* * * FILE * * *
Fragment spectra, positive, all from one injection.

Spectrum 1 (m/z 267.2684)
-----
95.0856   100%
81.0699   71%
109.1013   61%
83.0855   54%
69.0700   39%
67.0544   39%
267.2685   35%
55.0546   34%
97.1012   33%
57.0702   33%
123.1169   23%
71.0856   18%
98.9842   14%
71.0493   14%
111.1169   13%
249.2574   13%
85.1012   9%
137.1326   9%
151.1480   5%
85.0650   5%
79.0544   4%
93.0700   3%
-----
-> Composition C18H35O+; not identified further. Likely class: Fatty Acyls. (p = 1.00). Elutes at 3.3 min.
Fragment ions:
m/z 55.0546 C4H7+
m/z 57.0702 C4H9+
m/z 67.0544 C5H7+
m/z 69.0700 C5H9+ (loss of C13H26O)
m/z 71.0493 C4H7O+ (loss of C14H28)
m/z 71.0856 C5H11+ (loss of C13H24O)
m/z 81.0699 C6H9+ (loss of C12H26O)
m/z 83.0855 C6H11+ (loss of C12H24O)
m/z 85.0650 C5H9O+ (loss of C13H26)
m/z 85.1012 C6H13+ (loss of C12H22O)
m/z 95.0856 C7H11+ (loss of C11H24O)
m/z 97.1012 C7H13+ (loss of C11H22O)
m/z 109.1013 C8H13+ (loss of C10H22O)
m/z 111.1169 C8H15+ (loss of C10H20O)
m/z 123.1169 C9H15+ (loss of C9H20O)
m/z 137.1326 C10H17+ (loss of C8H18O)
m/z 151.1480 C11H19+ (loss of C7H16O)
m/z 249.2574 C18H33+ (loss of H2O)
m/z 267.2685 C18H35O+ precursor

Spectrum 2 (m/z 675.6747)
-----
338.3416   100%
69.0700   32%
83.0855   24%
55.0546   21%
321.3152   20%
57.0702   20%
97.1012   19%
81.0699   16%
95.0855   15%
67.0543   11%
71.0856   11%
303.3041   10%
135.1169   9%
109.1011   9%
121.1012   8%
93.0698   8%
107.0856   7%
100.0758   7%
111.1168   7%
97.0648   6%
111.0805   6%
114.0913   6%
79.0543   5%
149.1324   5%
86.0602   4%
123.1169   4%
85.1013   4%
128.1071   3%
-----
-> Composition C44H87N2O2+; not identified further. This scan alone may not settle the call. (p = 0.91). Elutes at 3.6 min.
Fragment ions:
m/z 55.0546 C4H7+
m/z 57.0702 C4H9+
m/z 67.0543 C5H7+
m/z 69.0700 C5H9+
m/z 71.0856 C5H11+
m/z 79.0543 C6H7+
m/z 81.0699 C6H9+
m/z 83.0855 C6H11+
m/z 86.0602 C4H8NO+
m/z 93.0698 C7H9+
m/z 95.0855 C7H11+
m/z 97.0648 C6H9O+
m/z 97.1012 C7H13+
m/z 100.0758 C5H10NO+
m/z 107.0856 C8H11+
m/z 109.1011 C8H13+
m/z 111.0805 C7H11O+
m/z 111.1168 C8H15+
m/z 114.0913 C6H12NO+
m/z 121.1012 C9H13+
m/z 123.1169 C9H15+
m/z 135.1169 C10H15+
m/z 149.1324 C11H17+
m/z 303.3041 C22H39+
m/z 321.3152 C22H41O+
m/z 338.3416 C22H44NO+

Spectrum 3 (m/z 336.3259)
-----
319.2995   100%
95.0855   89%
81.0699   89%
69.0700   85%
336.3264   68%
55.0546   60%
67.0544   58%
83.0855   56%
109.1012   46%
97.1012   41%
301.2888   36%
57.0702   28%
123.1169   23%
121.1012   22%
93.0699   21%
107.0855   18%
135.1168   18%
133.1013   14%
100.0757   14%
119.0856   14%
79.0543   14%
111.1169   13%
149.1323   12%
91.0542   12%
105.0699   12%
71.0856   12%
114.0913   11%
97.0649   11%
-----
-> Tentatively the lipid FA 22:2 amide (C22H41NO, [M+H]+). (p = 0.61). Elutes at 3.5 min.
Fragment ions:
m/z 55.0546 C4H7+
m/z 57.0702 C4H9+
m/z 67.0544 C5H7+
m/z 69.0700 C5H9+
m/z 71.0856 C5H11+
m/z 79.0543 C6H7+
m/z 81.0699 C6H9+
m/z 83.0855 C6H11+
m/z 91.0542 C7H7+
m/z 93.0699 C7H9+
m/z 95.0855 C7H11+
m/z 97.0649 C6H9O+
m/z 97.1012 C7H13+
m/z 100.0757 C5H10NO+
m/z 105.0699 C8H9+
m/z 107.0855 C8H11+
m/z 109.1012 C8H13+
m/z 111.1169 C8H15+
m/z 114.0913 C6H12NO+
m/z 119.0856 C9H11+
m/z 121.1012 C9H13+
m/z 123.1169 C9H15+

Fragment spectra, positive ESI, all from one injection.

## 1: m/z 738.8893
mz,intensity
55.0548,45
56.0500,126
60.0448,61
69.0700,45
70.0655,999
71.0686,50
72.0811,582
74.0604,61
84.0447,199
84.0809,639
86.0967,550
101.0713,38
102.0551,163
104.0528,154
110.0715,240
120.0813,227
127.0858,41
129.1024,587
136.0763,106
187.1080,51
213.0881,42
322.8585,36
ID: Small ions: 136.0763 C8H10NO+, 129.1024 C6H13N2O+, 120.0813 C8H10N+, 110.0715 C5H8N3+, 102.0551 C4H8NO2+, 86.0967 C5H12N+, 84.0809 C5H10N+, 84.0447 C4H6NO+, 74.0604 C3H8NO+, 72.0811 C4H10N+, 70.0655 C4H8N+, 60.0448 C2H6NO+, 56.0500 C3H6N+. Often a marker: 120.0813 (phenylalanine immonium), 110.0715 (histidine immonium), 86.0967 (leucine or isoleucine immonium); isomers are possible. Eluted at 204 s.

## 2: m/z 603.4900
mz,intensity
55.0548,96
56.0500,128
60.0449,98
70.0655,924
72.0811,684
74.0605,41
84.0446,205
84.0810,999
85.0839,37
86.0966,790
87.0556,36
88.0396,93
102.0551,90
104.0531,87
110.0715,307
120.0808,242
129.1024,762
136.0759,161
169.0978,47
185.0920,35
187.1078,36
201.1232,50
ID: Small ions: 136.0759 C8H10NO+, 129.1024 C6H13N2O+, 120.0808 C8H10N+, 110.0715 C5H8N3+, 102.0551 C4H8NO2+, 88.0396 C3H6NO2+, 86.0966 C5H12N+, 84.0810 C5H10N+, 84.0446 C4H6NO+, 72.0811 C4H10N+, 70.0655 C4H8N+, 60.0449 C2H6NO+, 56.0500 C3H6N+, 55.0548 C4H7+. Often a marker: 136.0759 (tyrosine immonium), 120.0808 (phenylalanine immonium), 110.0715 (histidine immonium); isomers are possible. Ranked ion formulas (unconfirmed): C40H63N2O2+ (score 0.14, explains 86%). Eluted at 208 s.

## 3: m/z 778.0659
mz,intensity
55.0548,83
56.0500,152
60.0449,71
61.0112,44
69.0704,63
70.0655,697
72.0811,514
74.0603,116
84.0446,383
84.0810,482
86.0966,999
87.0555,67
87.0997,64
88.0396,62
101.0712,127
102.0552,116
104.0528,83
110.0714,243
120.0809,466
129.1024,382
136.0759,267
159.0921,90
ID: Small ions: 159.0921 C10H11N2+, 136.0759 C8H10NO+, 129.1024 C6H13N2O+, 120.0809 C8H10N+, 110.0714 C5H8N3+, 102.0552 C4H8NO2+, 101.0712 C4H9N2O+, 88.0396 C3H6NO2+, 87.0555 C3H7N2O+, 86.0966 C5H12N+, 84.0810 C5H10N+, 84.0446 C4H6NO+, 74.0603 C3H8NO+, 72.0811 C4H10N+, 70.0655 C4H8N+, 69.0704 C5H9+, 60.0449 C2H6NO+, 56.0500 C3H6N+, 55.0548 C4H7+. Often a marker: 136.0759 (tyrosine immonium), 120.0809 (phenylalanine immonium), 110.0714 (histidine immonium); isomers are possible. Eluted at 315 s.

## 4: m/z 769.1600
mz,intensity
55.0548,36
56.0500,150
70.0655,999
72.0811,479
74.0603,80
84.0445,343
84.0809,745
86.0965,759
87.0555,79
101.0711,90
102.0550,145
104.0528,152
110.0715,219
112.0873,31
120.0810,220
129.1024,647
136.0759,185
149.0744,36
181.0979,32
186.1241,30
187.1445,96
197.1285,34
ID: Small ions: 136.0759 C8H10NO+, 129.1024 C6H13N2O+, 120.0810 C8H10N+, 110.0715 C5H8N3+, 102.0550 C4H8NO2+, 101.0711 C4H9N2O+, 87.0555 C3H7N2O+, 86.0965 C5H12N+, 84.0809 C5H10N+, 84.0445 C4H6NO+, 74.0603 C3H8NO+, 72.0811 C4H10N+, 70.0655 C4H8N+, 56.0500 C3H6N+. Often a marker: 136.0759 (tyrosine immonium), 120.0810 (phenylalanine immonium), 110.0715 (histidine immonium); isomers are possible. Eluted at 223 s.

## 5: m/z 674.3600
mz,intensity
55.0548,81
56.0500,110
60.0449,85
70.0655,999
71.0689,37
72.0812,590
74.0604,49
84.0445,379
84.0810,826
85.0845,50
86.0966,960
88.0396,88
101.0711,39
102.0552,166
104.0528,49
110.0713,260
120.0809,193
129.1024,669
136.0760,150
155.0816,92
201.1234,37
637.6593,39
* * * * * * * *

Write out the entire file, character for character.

Fragment spectra, positive, all from one injection.

Spectrum 1 (m/z 267.2684)
-----
95.0856   100%
81.0699   71%
109.1013   61%
83.0855   54%
69.0700   39%
67.0544   39%
267.2685   35%
55.0546   34%
97.1012   33%
57.0702   33%
123.1169   23%
71.0856   18%
98.9842   14%
71.0493   14%
111.1169   13%
249.2574   13%
85.1012   9%
137.1326   9%
151.1480   5%
85.0650   5%
79.0544   4%
93.0700   3%
-----
-> Composition C18H35O+; not identified further. Likely class: Fatty Acyls. (p = 1.00). Elutes at 3.3 min.
Fragment ions:
m/z 55.0546 C4H7+
m/z 57.0702 C4H9+
m/z 67.0544 C5H7+
m/z 69.0700 C5H9+ (loss of C13H26O)
m/z 71.0493 C4H7O+ (loss of C14H28)
m/z 71.0856 C5H11+ (loss of C13H24O)
m/z 81.0699 C6H9+ (loss of C12H26O)
m/z 83.0855 C6H11+ (loss of C12H24O)
m/z 85.0650 C5H9O+ (loss of C13H26)
m/z 85.1012 C6H13+ (loss of C12H22O)
m/z 95.0856 C7H11+ (loss of C11H24O)
m/z 97.1012 C7H13+ (loss of C11H22O)
m/z 109.1013 C8H13+ (loss of C10H22O)
m/z 111.1169 C8H15+ (loss of C10H20O)
m/z 123.1169 C9H15+ (loss of C9H20O)
m/z 137.1326 C10H17+ (loss of C8H18O)
m/z 151.1480 C11H19+ (loss of C7H16O)
m/z 249.2574 C18H33+ (loss of H2O)
m/z 267.2685 C18H35O+ precursor

Spectrum 2 (m/z 675.6747)
-----
338.3416   100%
69.0700   32%
83.0855   24%
55.0546   21%
321.3152   20%
57.0702   20%
97.1012   19%
81.0699   16%
95.0855   15%
67.0543   11%
71.0856   11%
303.3041   10%
135.1169   9%
109.1011   9%
121.1012   8%
93.0698   8%
107.0856   7%
100.0758   7%
111.1168   7%
97.0648   6%
111.0805   6%
114.0913   6%
79.0543   5%
149.1324   5%
86.0602   4%
123.1169   4%
85.1013   4%
128.1071   3%
-----
-> Composition C44H87N2O2+; not identified further. This scan alone may not settle the call. (p = 0.91). Elutes at 3.6 min.
Fragment ions:
m/z 55.0546 C4H7+
m/z 57.0702 C4H9+
m/z 67.0543 C5H7+
m/z 69.0700 C5H9+
m/z 71.0856 C5H11+
m/z 79.0543 C6H7+
m/z 81.0699 C6H9+
m/z 83.0855 C6H11+
m/z 86.0602 C4H8NO+
m/z 93.0698 C7H9+
m/z 95.0855 C7H11+
m/z 97.0648 C6H9O+
m/z 97.1012 C7H13+
m/z 100.0758 C5H10NO+
m/z 107.0856 C8H11+
m/z 109.1011 C8H13+
m/z 111.0805 C7H11O+
m/z 111.1168 C8H15+
m/z 114.0913 C6H12NO+
m/z 121.1012 C9H13+
m/z 123.1169 C9H15+
m/z 135.1169 C10H15+
m/z 149.1324 C11H17+
m/z 303.3041 C22H39+
m/z 321.3152 C22H41O+
m/z 338.3416 C22H44NO+

Spectrum 3 (m/z 336.3259)
-----
319.2995   100%
95.0855   89%
81.0699   89%
69.0700   85%
336.3264   68%
55.0546   60%
67.0544   58%
83.0855   56%
109.1012   46%
97.1012   41%
301.2888   36%
57.0702   28%
123.1169   23%
121.1012   22%
93.0699   21%
107.0855   18%
135.1168   18%
133.1013   14%
100.0757   14%
119.0856   14%
79.0543   14%
111.1169   13%
149.1323   12%
91.0542   12%
105.0699   12%
71.0856   12%
114.0913   11%
97.0649   11%
-----
-> Tentatively the lipid FA 22:2 amide (C22H41NO, [M+H]+). (p = 0.61). Elutes at 3.5 min.
Fragment ions:
m/z 55.0546 C4H7+
m/z 57.0702 C4H9+
m/z 67.0544 C5H7+
m/z 69.0700 C5H9+
m/z 71.0856 C5H11+
m/z 79.0543 C6H7+
m/z 81.0699 C6H9+
m/z 83.0855 C6H11+
m/z 91.0542 C7H7+
m/z 93.0699 C7H9+
m/z 95.0855 C7H11+
m/z 97.0649 C6H9O+
m/z 97.1012 C7H13+
m/z 100.0757 C5H10NO+
m/z 105.0699 C8H9+
m/z 107.0855 C8H11+
m/z 109.1012 C8H13+
m/z 111.1169 C8H15+
m/z 114.0913 C6H12NO+
m/z 119.0856 C9H11+
m/z 121.1012 C9H13+
m/z 123.1169 C9H15+

Fragment spectra, positive ESI, all from one injection.

## 1: m/z 738.8893
mz,intensity
55.0548,45
56.0500,126
60.0448,61
69.0700,45
70.0655,999
71.0686,50
72.0811,582
74.0604,61
84.0447,199
84.0809,639
86.0967,550
101.0713,38
102.0551,163
104.0528,154
110.0715,240
120.0813,227
127.0858,41
129.1024,587
136.0763,106
187.1080,51
213.0881,42
322.8585,36
ID: Small ions: 136.0763 C8H10NO+, 129.1024 C6H13N2O+, 120.0813 C8H10N+, 110.0715 C5H8N3+, 102.0551 C4H8NO2+, 86.0967 C5H12N+, 84.0809 C5H10N+, 84.0447 C4H6NO+, 74.0604 C3H8NO+, 72.0811 C4H10N+, 70.0655 C4H8N+, 60.0448 C2H6NO+, 56.0500 C3H6N+. Often a marker: 120.0813 (phenylalanine immonium), 110.0715 (histidine immonium), 86.0967 (leucine or isoleucine immonium); isomers are possible. Eluted at 204 s.

## 2: m/z 603.4900
mz,intensity
55.0548,96
56.0500,128
60.0449,98
70.0655,924
72.0811,684
74.0605,41
84.0446,205
84.0810,999
85.0839,37
86.0966,790
87.0556,36
88.0396,93
102.0551,90
104.0531,87
110.0715,307
120.0808,242
129.1024,762
136.0759,161
169.0978,47
185.0920,35
187.1078,36
201.1232,50
ID: Small ions: 136.0759 C8H10NO+, 129.1024 C6H13N2O+, 120.0808 C8H10N+, 110.0715 C5H8N3+, 102.0551 C4H8NO2+, 88.0396 C3H6NO2+, 86.0966 C5H12N+, 84.0810 C5H10N+, 84.0446 C4H6NO+, 72.0811 C4H10N+, 70.0655 C4H8N+, 60.0449 C2H6NO+, 56.0500 C3H6N+, 55.0548 C4H7+. Often a marker: 136.0759 (tyrosine immonium), 120.0808 (phenylalanine immonium), 110.0715 (histidine immonium); isomers are possible. Ranked ion formulas (unconfirmed): C40H63N2O2+ (score 0.14, explains 86%). Eluted at 208 s.

## 3: m/z 778.0659
mz,intensity
55.0548,83
56.0500,152
60.0449,71
61.0112,44
69.0704,63
70.0655,697
72.0811,514
74.0603,116
84.0446,383
84.0810,482
86.0966,999
87.0555,67
87.0997,64
88.0396,62
101.0712,127
102.0552,116
104.0528,83
110.0714,243
120.0809,466
129.1024,382
136.0759,267
159.0921,90
ID: Small ions: 159.0921 C10H11N2+, 136.0759 C8H10NO+, 129.1024 C6H13N2O+, 120.0809 C8H10N+, 110.0714 C5H8N3+, 102.0552 C4H8NO2+, 101.0712 C4H9N2O+, 88.0396 C3H6NO2+, 87.0555 C3H7N2O+, 86.0966 C5H12N+, 84.0810 C5H10N+, 84.0446 C4H6NO+, 74.0603 C3H8NO+, 72.0811 C4H10N+, 70.0655 C4H8N+, 69.0704 C5H9+, 60.0449 C2H6NO+, 56.0500 C3H6N+, 55.0548 C4H7+. Often a marker: 136.0759 (tyrosine immonium), 120.0809 (phenylalanine immonium), 110.0714 (histidine immonium); isomers are possible. Eluted at 315 s.

## 4: m/z 769.1600
mz,intensity
55.0548,36
56.0500,150
70.0655,999
72.0811,479
74.0603,80
84.0445,343
84.0809,745
86.0965,759
87.0555,79
101.0711,90
102.0550,145
104.0528,152
110.0715,219
112.0873,31
120.0810,220
129.1024,647
136.0759,185
149.0744,36
181.0979,32
186.1241,30
187.1445,96
197.1285,34
ID: Small ions: 136.0759 C8H10NO+, 129.1024 C6H13N2O+, 120.0810 C8H10N+, 110.0715 C5H8N3+, 102.0550 C4H8NO2+, 101.0711 C4H9N2O+, 87.0555 C3H7N2O+, 86.0965 C5H12N+, 84.0809 C5H10N+, 84.0445 C4H6NO+, 74.0603 C3H8NO+, 72.0811 C4H10N+, 70.0655 C4H8N+, 56.0500 C3H6N+. Often a marker: 136.0759 (tyrosine immonium), 120.0810 (phenylalanine immonium), 110.0715 (histidine immonium); isomers are possible. Eluted at 223 s.

## 5: m/z 674.3600
mz,intensity
55.0548,81
56.0500,110
60.0449,85
70.0655,999
71.0689,37
72.0812,590
74.0604,49
84.0445,379
84.0810,826
85.0845,50
86.0966,960
88.0396,88
101.0711,39
102.0552,166
104.0528,49
110.0713,260
120.0809,193
129.1024,669
136.0760,150
155.0816,92
201.1234,37
637.6593,39